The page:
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NC State University / College of Veterinary Medicine
Lampsilis fasciola lure 8fasciola juveniles - 300 px
Why should we care about freshwater mussels?  For some, conserving a species for its own sake is hard to whole-heartedly support.  So consider this.  For starters, they are not only a vital part of an ecosystem of which many other animals depend, but they are excellent indicators of the quality of the water on which we humans depend. If mussels are dying, it means something is wrong with our water. Additionally, as filter-feeders, mussels are Mother Nature's water purifiers. They filter algae, bacteria and other fine organic matter from the water column as their food source. More than that, mussels can even remove inorganic sediments from the water by filtering it out, packaging it with mucous and depositing it on the bottom of the stream. On average, a single mussel may filter up to ½ gallon of water per day. Multiply that by the thousands of mussels that could live in a single mussel bed, and that becomes a serious water-purifying service - completely at no cost to us! And even though they may not seem to have the charisma of warm furry mammals or maybe even a fish, we believe that if you peruse this site, watch our videos, and learn about these animals, you will find them to be simply amazing.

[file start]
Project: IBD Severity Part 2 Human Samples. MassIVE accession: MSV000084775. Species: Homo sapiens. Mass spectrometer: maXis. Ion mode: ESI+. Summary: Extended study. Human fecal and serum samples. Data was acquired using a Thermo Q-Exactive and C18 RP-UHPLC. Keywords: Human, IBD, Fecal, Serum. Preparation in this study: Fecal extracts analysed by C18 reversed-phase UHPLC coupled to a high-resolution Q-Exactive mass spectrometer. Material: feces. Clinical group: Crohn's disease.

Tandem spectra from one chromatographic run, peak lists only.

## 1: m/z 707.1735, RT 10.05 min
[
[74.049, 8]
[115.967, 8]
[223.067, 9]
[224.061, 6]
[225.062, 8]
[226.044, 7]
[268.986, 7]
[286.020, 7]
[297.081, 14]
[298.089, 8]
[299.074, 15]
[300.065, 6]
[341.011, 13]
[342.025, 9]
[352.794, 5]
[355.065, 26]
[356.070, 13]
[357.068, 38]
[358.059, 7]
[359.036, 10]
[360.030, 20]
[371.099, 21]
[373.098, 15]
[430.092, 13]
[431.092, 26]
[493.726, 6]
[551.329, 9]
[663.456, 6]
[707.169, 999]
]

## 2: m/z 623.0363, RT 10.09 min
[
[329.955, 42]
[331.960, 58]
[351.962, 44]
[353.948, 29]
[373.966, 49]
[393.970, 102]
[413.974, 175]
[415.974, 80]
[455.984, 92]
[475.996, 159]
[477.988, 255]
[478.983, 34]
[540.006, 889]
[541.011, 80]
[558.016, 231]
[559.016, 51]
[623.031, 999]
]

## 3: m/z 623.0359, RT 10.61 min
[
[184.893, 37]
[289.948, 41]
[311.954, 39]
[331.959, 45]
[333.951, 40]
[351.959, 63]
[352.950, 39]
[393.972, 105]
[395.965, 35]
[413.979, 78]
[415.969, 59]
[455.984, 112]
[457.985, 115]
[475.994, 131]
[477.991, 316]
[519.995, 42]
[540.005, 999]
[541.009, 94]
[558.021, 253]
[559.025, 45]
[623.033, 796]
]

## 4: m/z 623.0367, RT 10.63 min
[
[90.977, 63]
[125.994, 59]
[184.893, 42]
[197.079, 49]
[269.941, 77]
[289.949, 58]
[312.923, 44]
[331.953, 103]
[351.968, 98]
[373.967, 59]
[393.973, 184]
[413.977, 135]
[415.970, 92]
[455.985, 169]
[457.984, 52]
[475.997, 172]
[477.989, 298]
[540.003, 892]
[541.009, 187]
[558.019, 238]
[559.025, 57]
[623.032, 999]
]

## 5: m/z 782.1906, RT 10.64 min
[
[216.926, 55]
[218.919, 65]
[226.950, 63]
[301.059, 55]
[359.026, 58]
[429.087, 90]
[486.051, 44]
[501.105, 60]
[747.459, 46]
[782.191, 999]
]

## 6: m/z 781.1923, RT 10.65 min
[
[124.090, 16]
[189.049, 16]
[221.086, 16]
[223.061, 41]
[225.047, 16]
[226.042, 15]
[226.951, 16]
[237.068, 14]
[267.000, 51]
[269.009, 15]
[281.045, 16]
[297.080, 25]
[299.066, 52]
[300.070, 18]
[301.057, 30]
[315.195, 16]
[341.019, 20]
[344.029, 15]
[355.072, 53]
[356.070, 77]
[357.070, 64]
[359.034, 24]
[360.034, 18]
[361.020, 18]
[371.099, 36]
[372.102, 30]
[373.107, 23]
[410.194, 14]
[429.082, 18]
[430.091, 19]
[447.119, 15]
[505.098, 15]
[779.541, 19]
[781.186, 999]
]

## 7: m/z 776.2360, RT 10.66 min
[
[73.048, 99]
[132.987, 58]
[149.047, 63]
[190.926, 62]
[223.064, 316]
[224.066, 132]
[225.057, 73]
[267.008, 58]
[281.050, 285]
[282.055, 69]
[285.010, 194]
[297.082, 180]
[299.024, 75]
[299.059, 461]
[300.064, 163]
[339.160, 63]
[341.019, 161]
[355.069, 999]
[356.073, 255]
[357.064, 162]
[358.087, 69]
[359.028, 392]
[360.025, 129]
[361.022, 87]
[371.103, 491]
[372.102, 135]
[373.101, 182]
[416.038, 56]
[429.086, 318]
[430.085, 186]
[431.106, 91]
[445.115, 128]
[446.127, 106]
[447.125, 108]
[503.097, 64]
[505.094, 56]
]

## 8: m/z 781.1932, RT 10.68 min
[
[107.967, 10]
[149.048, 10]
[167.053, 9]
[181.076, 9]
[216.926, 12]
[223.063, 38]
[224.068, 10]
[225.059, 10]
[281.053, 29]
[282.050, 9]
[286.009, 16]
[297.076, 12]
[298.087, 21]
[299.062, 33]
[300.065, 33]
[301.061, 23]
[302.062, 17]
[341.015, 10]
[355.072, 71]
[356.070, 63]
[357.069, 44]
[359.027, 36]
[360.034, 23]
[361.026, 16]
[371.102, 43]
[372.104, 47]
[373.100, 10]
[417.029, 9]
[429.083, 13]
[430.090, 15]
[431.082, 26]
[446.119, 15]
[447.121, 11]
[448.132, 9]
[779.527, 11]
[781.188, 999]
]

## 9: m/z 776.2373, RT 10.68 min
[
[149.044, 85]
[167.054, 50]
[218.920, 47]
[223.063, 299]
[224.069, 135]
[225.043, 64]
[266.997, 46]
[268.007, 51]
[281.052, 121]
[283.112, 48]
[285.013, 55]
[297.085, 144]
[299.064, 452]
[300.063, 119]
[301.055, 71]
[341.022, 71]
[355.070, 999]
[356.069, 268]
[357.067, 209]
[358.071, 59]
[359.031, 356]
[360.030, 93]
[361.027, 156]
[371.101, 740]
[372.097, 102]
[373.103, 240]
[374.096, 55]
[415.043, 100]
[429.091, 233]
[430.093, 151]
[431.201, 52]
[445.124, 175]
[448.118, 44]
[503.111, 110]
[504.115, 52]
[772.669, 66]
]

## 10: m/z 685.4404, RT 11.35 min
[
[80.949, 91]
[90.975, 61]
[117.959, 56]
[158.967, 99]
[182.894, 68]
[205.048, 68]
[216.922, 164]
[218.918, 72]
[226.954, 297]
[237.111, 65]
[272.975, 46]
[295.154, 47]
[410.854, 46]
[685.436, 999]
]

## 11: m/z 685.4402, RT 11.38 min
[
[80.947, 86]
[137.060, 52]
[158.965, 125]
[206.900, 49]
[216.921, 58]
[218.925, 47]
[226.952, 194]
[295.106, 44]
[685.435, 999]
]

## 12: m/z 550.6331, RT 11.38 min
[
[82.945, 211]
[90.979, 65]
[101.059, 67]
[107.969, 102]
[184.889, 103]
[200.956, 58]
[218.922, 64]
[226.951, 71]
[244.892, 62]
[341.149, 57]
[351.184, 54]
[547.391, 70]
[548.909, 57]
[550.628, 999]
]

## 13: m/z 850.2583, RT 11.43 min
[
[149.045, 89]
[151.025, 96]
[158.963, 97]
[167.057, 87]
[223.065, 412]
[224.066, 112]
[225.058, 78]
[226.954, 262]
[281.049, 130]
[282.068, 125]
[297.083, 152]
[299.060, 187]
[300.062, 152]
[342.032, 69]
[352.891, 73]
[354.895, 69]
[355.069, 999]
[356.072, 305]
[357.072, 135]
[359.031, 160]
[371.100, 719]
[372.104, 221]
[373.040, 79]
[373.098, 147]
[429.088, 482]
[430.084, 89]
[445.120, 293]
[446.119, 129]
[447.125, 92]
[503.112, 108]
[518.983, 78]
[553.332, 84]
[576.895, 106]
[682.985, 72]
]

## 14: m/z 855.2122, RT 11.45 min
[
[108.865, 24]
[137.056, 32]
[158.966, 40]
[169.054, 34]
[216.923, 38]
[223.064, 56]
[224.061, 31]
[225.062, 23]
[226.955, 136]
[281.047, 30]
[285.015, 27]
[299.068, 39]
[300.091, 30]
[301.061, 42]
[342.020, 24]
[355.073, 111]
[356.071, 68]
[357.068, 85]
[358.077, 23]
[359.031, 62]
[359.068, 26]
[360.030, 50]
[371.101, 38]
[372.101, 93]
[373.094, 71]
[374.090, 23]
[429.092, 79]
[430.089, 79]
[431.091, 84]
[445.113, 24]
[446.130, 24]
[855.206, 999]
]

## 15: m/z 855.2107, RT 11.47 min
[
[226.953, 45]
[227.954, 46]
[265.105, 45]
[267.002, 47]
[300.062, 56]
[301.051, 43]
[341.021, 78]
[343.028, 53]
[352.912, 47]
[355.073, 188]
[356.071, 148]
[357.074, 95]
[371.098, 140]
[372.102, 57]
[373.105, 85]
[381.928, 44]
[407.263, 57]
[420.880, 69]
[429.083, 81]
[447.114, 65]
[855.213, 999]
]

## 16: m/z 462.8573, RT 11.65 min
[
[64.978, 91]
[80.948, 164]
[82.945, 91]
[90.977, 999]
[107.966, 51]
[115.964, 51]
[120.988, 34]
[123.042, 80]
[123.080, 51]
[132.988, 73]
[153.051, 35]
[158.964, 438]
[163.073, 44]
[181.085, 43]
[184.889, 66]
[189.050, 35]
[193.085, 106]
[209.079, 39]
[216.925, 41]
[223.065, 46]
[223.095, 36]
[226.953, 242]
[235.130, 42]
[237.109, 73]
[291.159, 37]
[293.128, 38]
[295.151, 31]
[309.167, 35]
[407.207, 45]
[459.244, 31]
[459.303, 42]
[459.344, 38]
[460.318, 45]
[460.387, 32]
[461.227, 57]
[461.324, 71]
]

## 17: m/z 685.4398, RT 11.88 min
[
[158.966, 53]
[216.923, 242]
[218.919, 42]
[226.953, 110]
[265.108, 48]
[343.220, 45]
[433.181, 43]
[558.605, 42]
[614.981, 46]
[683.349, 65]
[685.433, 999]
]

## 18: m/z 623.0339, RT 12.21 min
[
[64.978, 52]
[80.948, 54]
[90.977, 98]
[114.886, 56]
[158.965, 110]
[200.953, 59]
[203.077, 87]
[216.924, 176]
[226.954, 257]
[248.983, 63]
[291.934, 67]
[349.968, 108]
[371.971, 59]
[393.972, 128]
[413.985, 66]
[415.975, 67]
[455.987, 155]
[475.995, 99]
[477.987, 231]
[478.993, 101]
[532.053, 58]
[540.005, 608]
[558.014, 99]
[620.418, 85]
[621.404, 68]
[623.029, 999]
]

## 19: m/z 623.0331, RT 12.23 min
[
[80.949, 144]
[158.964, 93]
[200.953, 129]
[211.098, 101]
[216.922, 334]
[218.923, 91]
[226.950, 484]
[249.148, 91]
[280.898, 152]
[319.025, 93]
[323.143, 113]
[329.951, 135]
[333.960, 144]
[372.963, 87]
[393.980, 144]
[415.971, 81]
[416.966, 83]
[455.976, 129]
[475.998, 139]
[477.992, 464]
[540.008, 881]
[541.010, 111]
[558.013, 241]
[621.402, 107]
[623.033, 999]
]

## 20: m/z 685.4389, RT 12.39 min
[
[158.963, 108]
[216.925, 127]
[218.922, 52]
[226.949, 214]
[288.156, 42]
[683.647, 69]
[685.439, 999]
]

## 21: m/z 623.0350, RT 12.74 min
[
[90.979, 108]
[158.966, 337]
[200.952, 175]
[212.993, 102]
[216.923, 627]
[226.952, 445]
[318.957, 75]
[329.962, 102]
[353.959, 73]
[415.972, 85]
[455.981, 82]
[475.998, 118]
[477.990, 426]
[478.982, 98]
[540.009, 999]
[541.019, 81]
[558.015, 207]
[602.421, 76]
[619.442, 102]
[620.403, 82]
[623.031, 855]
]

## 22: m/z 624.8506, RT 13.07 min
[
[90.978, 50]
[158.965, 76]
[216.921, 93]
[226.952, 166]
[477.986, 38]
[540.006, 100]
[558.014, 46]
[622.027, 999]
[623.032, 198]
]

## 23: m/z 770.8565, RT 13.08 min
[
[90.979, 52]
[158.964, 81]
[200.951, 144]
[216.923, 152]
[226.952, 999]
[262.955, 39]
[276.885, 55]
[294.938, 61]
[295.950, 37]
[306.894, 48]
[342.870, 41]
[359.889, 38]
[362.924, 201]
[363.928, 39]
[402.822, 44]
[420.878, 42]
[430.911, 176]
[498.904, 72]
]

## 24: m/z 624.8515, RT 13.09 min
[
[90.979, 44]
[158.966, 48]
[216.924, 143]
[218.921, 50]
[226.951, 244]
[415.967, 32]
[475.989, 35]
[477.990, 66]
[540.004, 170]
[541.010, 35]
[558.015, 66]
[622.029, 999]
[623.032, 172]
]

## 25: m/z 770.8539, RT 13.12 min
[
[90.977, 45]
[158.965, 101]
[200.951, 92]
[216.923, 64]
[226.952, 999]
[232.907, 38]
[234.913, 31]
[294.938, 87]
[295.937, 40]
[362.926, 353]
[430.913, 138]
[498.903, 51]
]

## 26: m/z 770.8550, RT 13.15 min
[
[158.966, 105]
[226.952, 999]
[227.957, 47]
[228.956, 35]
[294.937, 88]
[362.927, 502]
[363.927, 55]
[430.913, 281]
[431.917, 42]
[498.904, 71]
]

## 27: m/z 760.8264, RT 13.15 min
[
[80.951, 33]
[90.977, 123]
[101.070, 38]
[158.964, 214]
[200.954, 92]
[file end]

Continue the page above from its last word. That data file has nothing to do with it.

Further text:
Villosa delumbis lure 2
Chris-Eads-In stream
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